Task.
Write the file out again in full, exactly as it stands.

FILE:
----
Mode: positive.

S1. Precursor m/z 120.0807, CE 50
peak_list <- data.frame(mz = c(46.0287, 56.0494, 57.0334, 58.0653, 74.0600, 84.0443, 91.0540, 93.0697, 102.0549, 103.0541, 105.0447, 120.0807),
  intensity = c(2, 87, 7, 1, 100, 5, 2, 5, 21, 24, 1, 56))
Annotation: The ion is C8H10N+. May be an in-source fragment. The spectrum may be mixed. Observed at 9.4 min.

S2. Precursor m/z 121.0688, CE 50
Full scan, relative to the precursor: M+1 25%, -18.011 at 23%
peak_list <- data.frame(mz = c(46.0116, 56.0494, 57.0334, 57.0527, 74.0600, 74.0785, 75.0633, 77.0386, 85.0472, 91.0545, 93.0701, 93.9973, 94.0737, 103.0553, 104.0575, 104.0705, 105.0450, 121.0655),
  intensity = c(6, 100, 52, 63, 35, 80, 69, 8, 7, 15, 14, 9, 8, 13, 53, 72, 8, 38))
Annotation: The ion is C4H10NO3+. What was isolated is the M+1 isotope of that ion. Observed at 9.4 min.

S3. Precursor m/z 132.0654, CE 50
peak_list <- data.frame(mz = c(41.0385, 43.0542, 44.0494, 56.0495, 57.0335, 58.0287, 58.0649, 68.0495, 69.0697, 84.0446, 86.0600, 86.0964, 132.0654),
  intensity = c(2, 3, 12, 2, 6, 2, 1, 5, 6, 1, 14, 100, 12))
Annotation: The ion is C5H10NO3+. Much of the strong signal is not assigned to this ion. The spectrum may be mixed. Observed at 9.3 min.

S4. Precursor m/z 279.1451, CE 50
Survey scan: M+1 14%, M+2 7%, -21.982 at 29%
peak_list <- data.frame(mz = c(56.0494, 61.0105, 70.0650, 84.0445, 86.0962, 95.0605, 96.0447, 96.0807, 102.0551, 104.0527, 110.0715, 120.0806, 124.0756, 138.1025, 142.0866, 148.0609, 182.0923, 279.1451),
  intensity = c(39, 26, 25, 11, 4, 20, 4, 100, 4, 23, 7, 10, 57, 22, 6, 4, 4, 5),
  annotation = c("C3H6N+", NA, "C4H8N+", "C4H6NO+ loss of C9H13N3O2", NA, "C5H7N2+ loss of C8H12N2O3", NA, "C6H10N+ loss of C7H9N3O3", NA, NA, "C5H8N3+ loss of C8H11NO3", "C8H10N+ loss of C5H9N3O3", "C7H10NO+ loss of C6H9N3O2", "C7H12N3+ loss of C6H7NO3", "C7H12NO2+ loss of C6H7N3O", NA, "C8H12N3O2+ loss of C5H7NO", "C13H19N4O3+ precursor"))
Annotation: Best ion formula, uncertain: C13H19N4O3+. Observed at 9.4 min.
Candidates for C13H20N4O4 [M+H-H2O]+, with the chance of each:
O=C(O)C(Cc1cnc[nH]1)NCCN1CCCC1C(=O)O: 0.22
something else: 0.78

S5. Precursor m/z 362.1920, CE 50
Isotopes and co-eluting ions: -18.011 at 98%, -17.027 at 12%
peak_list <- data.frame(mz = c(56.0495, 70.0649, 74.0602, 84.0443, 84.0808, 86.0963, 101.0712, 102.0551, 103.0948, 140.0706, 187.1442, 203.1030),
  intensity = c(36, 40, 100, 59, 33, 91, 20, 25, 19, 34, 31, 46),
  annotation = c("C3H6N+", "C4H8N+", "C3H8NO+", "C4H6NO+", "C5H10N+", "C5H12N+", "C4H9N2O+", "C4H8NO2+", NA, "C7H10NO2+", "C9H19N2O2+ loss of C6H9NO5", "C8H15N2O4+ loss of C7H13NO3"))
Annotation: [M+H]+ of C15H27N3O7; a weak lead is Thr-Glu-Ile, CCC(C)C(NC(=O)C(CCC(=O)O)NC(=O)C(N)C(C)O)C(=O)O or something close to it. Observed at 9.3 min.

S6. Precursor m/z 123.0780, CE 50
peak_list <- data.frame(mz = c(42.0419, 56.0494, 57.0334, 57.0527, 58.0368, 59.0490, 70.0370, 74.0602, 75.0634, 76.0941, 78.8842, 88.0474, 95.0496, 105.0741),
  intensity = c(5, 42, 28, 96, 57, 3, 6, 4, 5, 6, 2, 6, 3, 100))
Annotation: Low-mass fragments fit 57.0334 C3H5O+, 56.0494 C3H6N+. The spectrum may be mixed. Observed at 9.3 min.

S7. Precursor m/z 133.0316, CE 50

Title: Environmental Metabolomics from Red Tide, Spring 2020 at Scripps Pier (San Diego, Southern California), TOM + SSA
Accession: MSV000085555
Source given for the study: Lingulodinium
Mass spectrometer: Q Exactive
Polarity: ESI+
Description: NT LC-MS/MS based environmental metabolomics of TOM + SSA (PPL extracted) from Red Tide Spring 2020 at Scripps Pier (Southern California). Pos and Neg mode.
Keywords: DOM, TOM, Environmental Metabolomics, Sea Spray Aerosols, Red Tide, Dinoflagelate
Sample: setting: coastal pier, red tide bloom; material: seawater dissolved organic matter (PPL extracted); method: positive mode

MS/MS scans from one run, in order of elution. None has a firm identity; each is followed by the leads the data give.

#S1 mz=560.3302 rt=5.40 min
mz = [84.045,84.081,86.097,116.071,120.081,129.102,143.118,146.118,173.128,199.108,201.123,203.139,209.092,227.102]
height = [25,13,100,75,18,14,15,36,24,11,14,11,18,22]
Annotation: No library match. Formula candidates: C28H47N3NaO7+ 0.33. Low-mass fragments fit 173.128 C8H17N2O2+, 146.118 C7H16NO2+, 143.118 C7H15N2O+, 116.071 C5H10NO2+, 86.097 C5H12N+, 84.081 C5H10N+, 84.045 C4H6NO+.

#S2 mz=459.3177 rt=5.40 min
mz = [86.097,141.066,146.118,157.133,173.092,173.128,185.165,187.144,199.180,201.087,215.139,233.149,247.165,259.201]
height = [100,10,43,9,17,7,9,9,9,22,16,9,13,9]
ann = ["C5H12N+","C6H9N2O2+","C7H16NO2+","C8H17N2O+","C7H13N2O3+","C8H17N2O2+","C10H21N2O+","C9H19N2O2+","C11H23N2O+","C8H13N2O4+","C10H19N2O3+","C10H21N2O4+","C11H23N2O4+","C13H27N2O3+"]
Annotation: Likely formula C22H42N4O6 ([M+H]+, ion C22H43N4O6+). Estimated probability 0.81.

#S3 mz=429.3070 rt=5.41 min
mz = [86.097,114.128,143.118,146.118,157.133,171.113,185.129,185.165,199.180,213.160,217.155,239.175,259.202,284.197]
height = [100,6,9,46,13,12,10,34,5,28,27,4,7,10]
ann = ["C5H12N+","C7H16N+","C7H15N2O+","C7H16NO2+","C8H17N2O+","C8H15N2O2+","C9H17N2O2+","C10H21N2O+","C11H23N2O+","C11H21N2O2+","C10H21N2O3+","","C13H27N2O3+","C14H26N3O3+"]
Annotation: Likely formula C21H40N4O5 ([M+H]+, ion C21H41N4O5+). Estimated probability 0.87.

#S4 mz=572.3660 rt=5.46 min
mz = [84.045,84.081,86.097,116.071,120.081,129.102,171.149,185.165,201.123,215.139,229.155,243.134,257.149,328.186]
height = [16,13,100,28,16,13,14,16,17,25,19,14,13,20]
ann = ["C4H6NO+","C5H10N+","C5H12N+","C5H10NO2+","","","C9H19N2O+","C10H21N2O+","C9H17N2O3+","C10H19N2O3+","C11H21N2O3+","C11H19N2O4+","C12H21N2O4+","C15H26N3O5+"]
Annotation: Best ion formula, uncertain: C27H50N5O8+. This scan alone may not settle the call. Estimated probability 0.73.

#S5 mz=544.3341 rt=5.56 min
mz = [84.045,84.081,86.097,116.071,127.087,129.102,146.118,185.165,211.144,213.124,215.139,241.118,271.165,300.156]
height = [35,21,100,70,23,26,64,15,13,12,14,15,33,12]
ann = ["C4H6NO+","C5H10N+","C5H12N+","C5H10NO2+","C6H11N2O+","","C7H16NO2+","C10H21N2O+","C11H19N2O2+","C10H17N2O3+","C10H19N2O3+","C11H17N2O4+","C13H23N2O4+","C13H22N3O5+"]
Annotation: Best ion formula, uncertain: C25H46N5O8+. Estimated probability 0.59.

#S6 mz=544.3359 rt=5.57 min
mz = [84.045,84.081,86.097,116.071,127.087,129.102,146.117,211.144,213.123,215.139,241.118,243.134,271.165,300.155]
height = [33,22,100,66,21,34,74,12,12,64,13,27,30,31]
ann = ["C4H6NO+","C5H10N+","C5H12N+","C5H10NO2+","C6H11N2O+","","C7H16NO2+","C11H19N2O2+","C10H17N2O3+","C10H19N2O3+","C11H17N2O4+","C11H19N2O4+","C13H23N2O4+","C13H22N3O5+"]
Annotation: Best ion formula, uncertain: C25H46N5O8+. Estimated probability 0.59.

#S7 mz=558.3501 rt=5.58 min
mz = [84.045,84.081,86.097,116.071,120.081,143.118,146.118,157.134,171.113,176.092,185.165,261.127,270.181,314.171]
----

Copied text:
Mode: positive.

S1. Precursor m/z 120.0807, CE 50
peak_list <- data.frame(mz = c(46.0287, 56.0494, 57.0334, 58.0653, 74.0600, 84.0443, 91.0540, 93.0697, 102.0549, 103.0541, 105.0447, 120.0807),
  intensity = c(2, 87, 7, 1, 100, 5, 2, 5, 21, 24, 1, 56))
Annotation: The ion is C8H10N+. May be an in-source fragment. The spectrum may be mixed. Observed at 9.4 min.

S2. Precursor m/z 121.0688, CE 50
Full scan, relative to the precursor: M+1 25%, -18.011 at 23%
peak_list <- data.frame(mz = c(46.0116, 56.0494, 57.0334, 57.0527, 74.0600, 74.0785, 75.0633, 77.0386, 85.0472, 91.0545, 93.0701, 93.9973, 94.0737, 103.0553, 104.0575, 104.0705, 105.0450, 121.0655),
  intensity = c(6, 100, 52, 63, 35, 80, 69, 8, 7, 15, 14, 9, 8, 13, 53, 72, 8, 38))
Annotation: The ion is C4H10NO3+. What was isolated is the M+1 isotope of that ion. Observed at 9.4 min.

S3. Precursor m/z 132.0654, CE 50
peak_list <- data.frame(mz = c(41.0385, 43.0542, 44.0494, 56.0495, 57.0335, 58.0287, 58.0649, 68.0495, 69.0697, 84.0446, 86.0600, 86.0964, 132.0654),
  intensity = c(2, 3, 12, 2, 6, 2, 1, 5, 6, 1, 14, 100, 12))
Annotation: The ion is C5H10NO3+. Much of the strong signal is not assigned to this ion. The spectrum may be mixed. Observed at 9.3 min.

S4. Precursor m/z 279.1451, CE 50
Survey scan: M+1 14%, M+2 7%, -21.982 at 29%
peak_list <- data.frame(mz = c(56.0494, 61.0105, 70.0650, 84.0445, 86.0962, 95.0605, 96.0447, 96.0807, 102.0551, 104.0527, 110.0715, 120.0806, 124.0756, 138.1025, 142.0866, 148.0609, 182.0923, 279.1451),
  intensity = c(39, 26, 25, 11, 4, 20, 4, 100, 4, 23, 7, 10, 57, 22, 6, 4, 4, 5),
  annotation = c("C3H6N+", NA, "C4H8N+", "C4H6NO+ loss of C9H13N3O2", NA, "C5H7N2+ loss of C8H12N2O3", NA, "C6H10N+ loss of C7H9N3O3", NA, NA, "C5H8N3+ loss of C8H11NO3", "C8H10N+ loss of C5H9N3O3", "C7H10NO+ loss of C6H9N3O2", "C7H12N3+ loss of C6H7NO3", "C7H12NO2+ loss of C6H7N3O", NA, "C8H12N3O2+ loss of C5H7NO", "C13H19N4O3+ precursor"))
Annotation: Best ion formula, uncertain: C13H19N4O3+. Observed at 9.4 min.
Candidates for C13H20N4O4 [M+H-H2O]+, with the chance of each:
O=C(O)C(Cc1cnc[nH]1)NCCN1CCCC1C(=O)O: 0.22
something else: 0.78

S5. Precursor m/z 362.1920, CE 50
Isotopes and co-eluting ions: -18.011 at 98%, -17.027 at 12%
peak_list <- data.frame(mz = c(56.0495, 70.0649, 74.0602, 84.0443, 84.0808, 86.0963, 101.0712, 102.0551, 103.0948, 140.0706, 187.1442, 203.1030),
  intensity = c(36, 40, 100, 59, 33, 91, 20, 25, 19, 34, 31, 46),
  annotation = c("C3H6N+", "C4H8N+", "C3H8NO+", "C4H6NO+", "C5H10N+", "C5H12N+", "C4H9N2O+", "C4H8NO2+", NA, "C7H10NO2+", "C9H19N2O2+ loss of C6H9NO5", "C8H15N2O4+ loss of C7H13NO3"))
Annotation: [M+H]+ of C15H27N3O7; a weak lead is Thr-Glu-Ile, CCC(C)C(NC(=O)C(CCC(=O)O)NC(=O)C(N)C(C)O)C(=O)O or something close to it. Observed at 9.3 min.

S6. Precursor m/z 123.0780, CE 50
peak_list <- data.frame(mz = c(42.0419, 56.0494, 57.0334, 57.0527, 58.0368, 59.0490, 70.0370, 74.0602, 75.0634, 76.0941, 78.8842, 88.0474, 95.0496, 105.0741),
  intensity = c(5, 42, 28, 96, 57, 3, 6, 4, 5, 6, 2, 6, 3, 100))
Annotation: Low-mass fragments fit 57.0334 C3H5O+, 56.0494 C3H6N+. The spectrum may be mixed. Observed at 9.3 min.

S7. Precursor m/z 133.0316, CE 50

Title: Environmental Metabolomics from Red Tide, Spring 2020 at Scripps Pier (San Diego, Southern California), TOM + SSA
Accession: MSV000085555
Source given for the study: Lingulodinium
Mass spectrometer: Q Exactive
Polarity: ESI+
Description: NT LC-MS/MS based environmental metabolomics of TOM + SSA (PPL extracted) from Red Tide Spring 2020 at Scripps Pier (Southern California). Pos and Neg mode.
Keywords: DOM, TOM, Environmental Metabolomics, Sea Spray Aerosols, Red Tide, Dinoflagelate
Sample: setting: coastal pier, red tide bloom; material: seawater dissolved organic matter (PPL extracted); method: positive mode

MS/MS scans from one run, in order of elution. None has a firm identity; each is followed by the leads the data give.

#S1 mz=560.3302 rt=5.40 min
mz = [84.045,84.081,86.097,116.071,120.081,129.102,143.118,146.118,173.128,199.108,201.123,203.139,209.092,227.102]
height = [25,13,100,75,18,14,15,36,24,11,14,11,18,22]
Annotation: No library match. Formula candidates: C28H47N3NaO7+ 0.33. Low-mass fragments fit 173.128 C8H17N2O2+, 146.118 C7H16NO2+, 143.118 C7H15N2O+, 116.071 C5H10NO2+, 86.097 C5H12N+, 84.081 C5H10N+, 84.045 C4H6NO+.

#S2 mz=459.3177 rt=5.40 min
mz = [86.097,141.066,146.118,157.133,173.092,173.128,185.165,187.144,199.180,201.087,215.139,233.149,247.165,259.201]
height = [100,10,43,9,17,7,9,9,9,22,16,9,13,9]
ann = ["C5H12N+","C6H9N2O2+","C7H16NO2+","C8H17N2O+","C7H13N2O3+","C8H17N2O2+","C10H21N2O+","C9H19N2O2+","C11H23N2O+","C8H13N2O4+","C10H19N2O3+","C10H21N2O4+","C11H23N2O4+","C13H27N2O3+"]
Annotation: Likely formula C22H42N4O6 ([M+H]+, ion C22H43N4O6+). Estimated probability 0.81.

#S3 mz=429.3070 rt=5.41 min
mz = [86.097,114.128,143.118,146.118,157.133,171.113,185.129,185.165,199.180,213.160,217.155,239.175,259.202,284.197]
height = [100,6,9,46,13,12,10,34,5,28,27,4,7,10]
ann = ["C5H12N+","C7H16N+","C7H15N2O+","C7H16NO2+","C8H17N2O+","C8H15N2O2+","C9H17N2O2+","C10H21N2O+","C11H23N2O+","C11H21N2O2+","C10H21N2O3+","","C13H27N2O3+","C14H26N3O3+"]
Annotation: Likely formula C21H40N4O5 ([M+H]+, ion C21H41N4O5+). Estimated probability 0.87.

#S4 mz=572.3660 rt=5.46 min
mz = [84.045,84.081,86.097,116.071,120.081,129.102,171.149,185.165,201.123,215.139,229.155,243.134,257.149,328.186]
height = [16,13,100,28,16,13,14,16,17,25,19,14,13,20]
ann = ["C4H6NO+","C5H10N+","C5H12N+","C5H10NO2+","","","C9H19N2O+","C10H21N2O+","C9H17N2O3+","C10H19N2O3+","C11H21N2O3+","C11H19N2O4+","C12H21N2O4+","C15H26N3O5+"]
Annotation: Best ion formula, uncertain: C27H50N5O8+. This scan alone may not settle the call. Estimated probability 0.73.

#S5 mz=544.3341 rt=5.56 min
mz = [84.045,84.081,86.097,116.071,127.087,129.102,146.118,185.165,211.144,213.124,215.139,241.118,271.165,300.156]
height = [35,21,100,70,23,26,64,15,13,12,14,15,33,12]
ann = ["C4H6NO+","C5H10N+","C5H12N+","C5H10NO2+","C6H11N2O+","","C7H16NO2+","C10H21N2O+","C11H19N2O2+","C10H17N2O3+","C10H19N2O3+","C11H17N2O4+","C13H23N2O4+","C13H22N3O5+"]
Annotation: Best ion formula, uncertain: C25H46N5O8+. Estimated probability 0.59.

#S6 mz=544.3359 rt=5.57 min
mz = [84.045,84.081,86.097,116.071,127.087,129.102,146.117,211.144,213.123,215.139,241.118,243.134,271.165,300.155]
height = [33,22,100,66,21,34,74,12,12,64,13,27,30,31]
ann = ["C4H6NO+","C5H10N+","C5H12N+","C5H10NO2+","C6H11N2O+","","C7H16NO2+","C11H19N2O2+","C10H17N2O3+","C10H19N2O3+","C11H17N2O4+","C11H19N2O4+","C13H23N2O4+","C13H22N3O5+"]
Annotation: Best ion formula, uncertain: C25H46N5O8+. Estimated probability 0.59.

#S7 mz=558.3501 rt=5.58 min
mz = [84.045,84.081,86.097,116.071,120.081,143.118,146.118,157.134,171.113,176.092,185.165,261.127,270.181,314.171]